Inside Michael Burry’s Updated Portfolio — The Big Short Just Went Long

Michael Burry's portfolio just got a lot bigger. After selling nearly all of his positions, he's now all-in on these six stocks.

Justin Nugent

This article was last updated on 11/15/2022.

Michael Burry has had a few notable wins in his career. Back in 2008, Burry famously made a highly successful bet on the failure of subprime mortgages at the beginning of what would become known as the Global Financial Crisis. 

Years later, Burry bucked the trend of Wall Street once again when he put money on Gamestop two years before the short squeeze. That move would later get Burry subpoenaed by the SEC for his potential involvement in GME’s volatile price action.

Whether you agree or disagree with him, there’s no denying that Michael Burry has a knack for predicting market movement. That’s why many of his followers watch closely whenever he updates his portfolio. 

Michael Burry’s Updated Portfolio: The Big Short Goes Long 6 Stocks

During Burry’s last portfolio update, a 13-F filing revealed that he had sold all of his stock positions except for one: 

GEO Group Inc. (GEO): 

  • 37.65% of portfolio
  • Average Share Price: $7.70


Founded in 1984, GEO Group is a publicly traded corporation that invests in private prisons and mental health facilities. Since Burry originally purchased it last quarter, shares of GEO are up nearly 20%. 

Now, we know that Burry has doubled down on his private prison bet in a big way — increasing his position by more than 300%. — with another $15.5 million dollar purchase. 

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Qurate Retail Group Inc. (QRTEA)

  • 24.34% of portfolio
  • Average Share Price: $2.01


Qurate Retail Group is essentially a small-cap video and e-commerce business that functions internationally, from North America, to Europe, to Asia. 

Like Burry’s GEO purchase, shares of QRTEA are trading significantly higher than Burry’s original trade price — higher by nearly 17% at the time of writing. 

CoreCivic Inc. (CXW)

  • 15.52% of portfolio
  • Average Share Price: $8.84


What a surprise — It’s another prison stock. According to CoreCivic’s website, CoreCivic is, “the nation’s leading provider of high-quality corrections and detention management.” The website’s mission statement goes on to state that they also deliver real estate services through a subsidiary, CoreCivic Properties. 

Since Burry’s initial purchase, shares of CoreCivic are higher by a whopping 31%!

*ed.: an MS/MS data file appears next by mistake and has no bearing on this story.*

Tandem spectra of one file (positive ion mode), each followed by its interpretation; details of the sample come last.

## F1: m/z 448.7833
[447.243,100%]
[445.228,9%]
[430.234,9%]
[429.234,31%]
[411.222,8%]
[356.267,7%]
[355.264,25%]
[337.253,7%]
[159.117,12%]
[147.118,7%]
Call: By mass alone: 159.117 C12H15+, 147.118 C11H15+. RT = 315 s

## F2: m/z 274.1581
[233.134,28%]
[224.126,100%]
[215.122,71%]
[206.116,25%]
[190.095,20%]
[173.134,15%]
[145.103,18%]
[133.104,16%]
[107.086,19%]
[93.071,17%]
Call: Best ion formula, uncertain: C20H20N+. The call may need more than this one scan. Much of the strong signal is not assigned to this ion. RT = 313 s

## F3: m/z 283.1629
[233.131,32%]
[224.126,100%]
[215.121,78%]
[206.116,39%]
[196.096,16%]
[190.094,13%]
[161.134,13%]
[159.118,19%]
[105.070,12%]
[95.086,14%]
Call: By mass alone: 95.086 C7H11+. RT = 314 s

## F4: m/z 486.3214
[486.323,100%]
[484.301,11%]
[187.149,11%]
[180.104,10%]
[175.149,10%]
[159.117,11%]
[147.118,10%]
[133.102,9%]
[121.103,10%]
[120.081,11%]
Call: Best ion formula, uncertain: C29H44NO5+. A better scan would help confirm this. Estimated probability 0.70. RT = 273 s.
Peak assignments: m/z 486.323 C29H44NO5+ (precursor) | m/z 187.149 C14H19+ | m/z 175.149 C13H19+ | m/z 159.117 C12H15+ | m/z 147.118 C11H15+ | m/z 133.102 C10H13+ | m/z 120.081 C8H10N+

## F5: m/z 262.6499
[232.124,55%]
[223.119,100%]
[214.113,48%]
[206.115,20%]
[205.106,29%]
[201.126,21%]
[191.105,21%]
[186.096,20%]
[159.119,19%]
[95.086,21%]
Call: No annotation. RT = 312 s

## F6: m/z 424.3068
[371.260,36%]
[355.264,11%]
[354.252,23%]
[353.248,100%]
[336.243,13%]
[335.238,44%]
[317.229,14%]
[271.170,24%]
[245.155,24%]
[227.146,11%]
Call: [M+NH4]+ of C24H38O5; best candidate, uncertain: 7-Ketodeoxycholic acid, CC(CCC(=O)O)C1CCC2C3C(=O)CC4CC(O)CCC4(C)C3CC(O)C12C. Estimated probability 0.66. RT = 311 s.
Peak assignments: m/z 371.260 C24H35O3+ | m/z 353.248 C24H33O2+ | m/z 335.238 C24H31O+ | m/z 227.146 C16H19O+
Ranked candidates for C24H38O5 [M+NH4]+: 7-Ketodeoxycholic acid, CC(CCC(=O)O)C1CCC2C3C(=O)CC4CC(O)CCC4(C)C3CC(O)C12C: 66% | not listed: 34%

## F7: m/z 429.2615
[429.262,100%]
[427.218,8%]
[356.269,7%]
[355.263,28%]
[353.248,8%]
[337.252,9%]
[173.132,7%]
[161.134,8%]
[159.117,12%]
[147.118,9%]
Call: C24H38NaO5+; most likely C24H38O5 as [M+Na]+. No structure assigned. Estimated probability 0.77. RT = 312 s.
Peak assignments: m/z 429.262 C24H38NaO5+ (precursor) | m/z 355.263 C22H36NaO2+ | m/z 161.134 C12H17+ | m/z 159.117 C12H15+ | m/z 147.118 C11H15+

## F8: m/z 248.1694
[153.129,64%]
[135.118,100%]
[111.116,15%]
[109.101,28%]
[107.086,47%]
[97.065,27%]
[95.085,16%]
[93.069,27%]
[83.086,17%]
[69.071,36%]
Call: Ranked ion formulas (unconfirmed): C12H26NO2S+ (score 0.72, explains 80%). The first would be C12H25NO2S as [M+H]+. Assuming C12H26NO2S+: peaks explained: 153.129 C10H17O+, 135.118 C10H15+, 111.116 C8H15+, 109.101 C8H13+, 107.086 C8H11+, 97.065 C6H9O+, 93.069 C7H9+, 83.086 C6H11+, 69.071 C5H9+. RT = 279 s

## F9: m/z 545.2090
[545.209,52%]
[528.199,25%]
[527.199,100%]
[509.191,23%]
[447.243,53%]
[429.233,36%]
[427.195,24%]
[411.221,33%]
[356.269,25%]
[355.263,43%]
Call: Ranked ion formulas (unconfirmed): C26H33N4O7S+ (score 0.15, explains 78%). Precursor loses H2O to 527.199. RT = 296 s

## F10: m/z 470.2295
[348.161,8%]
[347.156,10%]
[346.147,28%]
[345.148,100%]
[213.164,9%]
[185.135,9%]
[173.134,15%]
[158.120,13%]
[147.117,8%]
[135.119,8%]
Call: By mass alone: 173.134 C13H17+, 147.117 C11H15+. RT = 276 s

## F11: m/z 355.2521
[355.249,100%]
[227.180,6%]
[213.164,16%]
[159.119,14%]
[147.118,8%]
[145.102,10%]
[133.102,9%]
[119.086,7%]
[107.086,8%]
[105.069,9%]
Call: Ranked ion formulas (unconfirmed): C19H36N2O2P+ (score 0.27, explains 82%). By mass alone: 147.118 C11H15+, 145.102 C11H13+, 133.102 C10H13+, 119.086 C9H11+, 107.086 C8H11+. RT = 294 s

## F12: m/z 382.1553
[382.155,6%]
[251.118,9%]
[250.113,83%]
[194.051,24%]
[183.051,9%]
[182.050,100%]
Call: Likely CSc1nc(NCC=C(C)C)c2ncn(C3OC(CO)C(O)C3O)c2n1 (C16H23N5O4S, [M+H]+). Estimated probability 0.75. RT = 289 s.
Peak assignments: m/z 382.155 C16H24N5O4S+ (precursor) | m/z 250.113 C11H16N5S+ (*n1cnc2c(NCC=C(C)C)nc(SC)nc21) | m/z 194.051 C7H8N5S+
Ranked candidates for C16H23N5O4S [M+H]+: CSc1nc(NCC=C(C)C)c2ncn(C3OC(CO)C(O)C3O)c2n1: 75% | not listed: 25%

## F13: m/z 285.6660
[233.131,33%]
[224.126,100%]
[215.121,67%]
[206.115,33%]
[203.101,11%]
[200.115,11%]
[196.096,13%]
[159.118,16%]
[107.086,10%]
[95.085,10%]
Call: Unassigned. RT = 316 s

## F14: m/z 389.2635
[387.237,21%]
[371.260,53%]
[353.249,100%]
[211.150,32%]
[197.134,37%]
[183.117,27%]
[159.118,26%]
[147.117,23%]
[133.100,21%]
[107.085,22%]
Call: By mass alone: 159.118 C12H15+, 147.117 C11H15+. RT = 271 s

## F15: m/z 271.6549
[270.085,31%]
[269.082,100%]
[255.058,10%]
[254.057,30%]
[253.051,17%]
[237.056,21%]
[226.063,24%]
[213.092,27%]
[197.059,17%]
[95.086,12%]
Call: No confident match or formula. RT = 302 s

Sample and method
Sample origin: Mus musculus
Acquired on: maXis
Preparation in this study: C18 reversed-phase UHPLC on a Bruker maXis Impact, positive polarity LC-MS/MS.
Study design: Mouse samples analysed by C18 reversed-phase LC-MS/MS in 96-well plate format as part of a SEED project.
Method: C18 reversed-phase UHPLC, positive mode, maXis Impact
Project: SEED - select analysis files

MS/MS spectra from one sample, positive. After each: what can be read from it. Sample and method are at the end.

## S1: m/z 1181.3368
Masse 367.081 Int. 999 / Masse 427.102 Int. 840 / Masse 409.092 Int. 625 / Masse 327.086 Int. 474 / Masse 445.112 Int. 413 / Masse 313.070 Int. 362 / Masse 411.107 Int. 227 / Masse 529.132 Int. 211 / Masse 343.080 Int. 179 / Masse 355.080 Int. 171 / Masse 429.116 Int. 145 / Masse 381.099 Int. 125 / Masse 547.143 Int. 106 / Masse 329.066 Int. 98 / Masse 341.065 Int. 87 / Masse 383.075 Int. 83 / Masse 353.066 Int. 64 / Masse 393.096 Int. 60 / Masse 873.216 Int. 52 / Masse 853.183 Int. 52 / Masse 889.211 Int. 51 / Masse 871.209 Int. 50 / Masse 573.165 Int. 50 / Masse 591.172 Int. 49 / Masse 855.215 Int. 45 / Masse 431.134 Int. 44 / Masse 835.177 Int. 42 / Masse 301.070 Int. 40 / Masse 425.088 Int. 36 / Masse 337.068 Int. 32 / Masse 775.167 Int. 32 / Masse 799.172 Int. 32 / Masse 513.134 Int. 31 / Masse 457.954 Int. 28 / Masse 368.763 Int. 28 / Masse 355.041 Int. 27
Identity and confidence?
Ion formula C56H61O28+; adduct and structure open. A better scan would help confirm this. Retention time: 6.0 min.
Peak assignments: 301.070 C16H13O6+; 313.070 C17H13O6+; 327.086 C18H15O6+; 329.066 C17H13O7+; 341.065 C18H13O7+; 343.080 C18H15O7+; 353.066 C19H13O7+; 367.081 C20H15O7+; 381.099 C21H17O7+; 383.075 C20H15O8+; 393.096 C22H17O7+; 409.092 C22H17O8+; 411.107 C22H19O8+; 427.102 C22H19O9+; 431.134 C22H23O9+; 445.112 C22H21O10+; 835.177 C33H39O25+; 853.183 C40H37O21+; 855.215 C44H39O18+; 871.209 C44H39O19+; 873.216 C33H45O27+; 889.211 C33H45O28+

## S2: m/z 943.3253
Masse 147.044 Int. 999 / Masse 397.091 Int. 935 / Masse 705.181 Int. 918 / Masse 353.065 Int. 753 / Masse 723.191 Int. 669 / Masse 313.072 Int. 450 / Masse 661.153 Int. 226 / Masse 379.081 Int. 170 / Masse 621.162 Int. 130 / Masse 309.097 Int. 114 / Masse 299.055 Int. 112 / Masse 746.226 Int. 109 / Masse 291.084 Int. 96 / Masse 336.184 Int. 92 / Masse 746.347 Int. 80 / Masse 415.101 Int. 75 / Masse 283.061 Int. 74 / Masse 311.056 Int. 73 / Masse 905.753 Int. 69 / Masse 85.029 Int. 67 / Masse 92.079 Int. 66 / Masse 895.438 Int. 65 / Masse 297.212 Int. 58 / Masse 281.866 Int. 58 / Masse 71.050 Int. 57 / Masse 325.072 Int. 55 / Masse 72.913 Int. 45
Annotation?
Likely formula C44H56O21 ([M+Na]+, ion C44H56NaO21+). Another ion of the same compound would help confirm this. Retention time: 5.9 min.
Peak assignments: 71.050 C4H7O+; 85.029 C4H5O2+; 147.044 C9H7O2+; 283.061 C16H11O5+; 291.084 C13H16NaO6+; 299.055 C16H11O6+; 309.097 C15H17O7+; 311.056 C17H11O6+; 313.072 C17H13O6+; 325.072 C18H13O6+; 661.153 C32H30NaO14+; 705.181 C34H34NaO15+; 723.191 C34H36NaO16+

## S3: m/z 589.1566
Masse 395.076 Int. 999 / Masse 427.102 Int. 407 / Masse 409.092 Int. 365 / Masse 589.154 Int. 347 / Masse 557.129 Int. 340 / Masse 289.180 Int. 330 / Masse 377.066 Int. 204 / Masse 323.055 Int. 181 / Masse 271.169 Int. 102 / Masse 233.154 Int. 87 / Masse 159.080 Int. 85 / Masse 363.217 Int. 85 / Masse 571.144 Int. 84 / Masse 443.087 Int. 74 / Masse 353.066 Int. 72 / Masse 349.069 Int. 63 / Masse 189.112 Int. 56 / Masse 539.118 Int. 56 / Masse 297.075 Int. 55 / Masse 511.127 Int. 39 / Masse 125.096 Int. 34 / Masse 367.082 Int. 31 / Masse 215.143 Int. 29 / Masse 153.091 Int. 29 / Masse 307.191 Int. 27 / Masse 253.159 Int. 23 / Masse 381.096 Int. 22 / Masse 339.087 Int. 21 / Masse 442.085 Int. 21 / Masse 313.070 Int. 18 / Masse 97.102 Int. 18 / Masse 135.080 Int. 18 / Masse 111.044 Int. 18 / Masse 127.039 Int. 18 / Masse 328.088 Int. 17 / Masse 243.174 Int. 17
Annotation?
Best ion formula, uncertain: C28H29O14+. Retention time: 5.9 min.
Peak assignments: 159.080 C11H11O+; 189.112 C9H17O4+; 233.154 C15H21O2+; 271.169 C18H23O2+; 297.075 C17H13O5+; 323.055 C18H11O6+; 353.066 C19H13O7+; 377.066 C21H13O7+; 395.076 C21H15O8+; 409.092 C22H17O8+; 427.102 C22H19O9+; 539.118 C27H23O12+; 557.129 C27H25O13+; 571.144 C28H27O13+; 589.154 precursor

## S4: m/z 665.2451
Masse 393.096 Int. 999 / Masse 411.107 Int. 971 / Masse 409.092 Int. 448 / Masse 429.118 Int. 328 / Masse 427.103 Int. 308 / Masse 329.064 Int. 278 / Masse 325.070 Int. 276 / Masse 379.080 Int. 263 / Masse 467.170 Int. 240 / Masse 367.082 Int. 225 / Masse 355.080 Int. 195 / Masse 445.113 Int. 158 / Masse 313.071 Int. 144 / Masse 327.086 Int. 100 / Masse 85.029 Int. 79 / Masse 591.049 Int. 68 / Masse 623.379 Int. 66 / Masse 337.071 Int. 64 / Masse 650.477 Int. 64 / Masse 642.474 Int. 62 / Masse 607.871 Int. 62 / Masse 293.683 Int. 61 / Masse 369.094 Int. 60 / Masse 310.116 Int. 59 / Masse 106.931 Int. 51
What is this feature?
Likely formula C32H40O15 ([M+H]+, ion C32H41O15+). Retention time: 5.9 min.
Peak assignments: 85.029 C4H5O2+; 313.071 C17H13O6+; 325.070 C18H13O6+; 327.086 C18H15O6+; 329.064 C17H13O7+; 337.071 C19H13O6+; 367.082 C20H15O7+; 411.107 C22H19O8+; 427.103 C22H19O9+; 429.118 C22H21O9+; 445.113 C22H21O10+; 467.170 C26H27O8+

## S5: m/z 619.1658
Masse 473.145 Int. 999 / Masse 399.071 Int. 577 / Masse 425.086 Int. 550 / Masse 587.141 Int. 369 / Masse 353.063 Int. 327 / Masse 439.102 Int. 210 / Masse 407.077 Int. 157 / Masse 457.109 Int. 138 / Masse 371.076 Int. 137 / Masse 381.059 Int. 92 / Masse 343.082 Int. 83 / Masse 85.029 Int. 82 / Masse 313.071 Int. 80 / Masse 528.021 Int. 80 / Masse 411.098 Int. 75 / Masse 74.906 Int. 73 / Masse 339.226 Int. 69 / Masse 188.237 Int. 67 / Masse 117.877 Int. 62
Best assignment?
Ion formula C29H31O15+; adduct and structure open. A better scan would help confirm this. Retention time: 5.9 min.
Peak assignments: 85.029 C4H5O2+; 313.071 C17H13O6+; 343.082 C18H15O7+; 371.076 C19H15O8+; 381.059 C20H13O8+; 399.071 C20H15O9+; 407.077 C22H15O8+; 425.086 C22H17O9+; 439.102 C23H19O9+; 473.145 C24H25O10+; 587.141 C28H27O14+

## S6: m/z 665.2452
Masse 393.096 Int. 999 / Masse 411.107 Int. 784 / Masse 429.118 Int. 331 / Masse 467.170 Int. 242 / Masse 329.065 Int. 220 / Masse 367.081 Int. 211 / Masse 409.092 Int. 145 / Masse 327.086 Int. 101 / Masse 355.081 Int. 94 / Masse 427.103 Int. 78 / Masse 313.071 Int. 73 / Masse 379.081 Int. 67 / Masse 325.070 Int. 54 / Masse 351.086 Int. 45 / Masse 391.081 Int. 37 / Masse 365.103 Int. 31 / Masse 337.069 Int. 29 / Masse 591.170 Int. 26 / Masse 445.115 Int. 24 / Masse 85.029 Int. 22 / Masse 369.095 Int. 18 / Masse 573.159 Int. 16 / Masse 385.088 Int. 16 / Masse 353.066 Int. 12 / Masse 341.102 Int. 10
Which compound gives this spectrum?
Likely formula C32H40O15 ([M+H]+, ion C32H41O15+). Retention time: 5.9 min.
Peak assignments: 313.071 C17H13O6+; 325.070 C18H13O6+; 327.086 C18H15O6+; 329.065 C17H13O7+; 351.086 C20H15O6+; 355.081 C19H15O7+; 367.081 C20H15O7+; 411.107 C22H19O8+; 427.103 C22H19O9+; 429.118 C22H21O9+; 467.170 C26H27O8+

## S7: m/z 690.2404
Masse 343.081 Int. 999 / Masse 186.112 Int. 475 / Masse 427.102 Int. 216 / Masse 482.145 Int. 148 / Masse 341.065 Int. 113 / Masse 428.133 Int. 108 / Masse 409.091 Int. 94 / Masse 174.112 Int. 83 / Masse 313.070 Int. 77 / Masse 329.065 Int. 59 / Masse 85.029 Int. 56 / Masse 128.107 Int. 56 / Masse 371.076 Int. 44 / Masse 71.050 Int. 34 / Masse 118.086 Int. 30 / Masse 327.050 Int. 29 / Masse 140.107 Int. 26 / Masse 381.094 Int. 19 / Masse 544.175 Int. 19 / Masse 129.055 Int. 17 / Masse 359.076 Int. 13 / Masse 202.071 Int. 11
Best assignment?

Aerojet Rocketdyne Holdings (AJRD)

  • 12.84% of portfolio
  • Average Share Price: $39.99


We got dirty with the prison stocks — not let’s get even dirtier, with war stocks. Indeed, Aerojet Rocketdyne is an American producer of “rocket, hypersonic, and electronic propulsive systems for space, defense, civil, and commercial applications.”

Since Burry’s initial purchase of AJRD, shares are up more than 24%.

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Charter Communications (CHTR)

  • 7.35% of portfolio
  • Average Share Price: $303.40


Likely the most well known name on this list, Charter bills itself as the “leading broadband connectivity company and cable operator” — but you might know this service as Spectrum. For many people, Charter is the only available option in their area for high speed internet. 

Shares of Charter Communications are higher by 29.2% since Michael Burry’s initial purchase.

Liberty LILAC Group (LILAK)

  • 2.32% of portfolio
  • Average Share Price: $6.15


Last on the list is Liberty LILAC Group — a “leading telecommunications company operating across Latin America and the Caribbean.” Despite being a little-known small-cap name, shares of LILAK have performed the best for Burry of any of the above trades — currently higher than his average purchase price by more than 34%! 

Why Did Michael Burry Buy Into the Stock Market?

Michael Burry is notoriously bearish on the market, having recently said, 

“​​Net consumer credit balances are rising at record rates as consumers choose violence rather than cut back on spending in the face of inflation. Remember the savings glut problem? No more. COVID helicopter cash taught people to spend again, and it’s addictive. Winter is coming.”

That doesn’t seem like the type of sentiment that would lead a smart investor like Burry to buy-in to the stock market, however, take a look at his picks. Two different prison companies. A proprietor of American-made missiles. And three companies that either provide global connectivity, or operate within the confines of that connectivity. That isn’t by mistake.

If Burry’s anticipating another meltdown, he may also be anticipating that more debt leads to more desperation, turning drastic measures into illegal activity. He may believe that growing global tensions present an opportunity to play on the fear, with a little known missile company. And lastly, whether things go awry or not, everybody needs telecommunication services, like the internet and phone. 

In short: Burry is still bearish, but he isn’t bearish on everything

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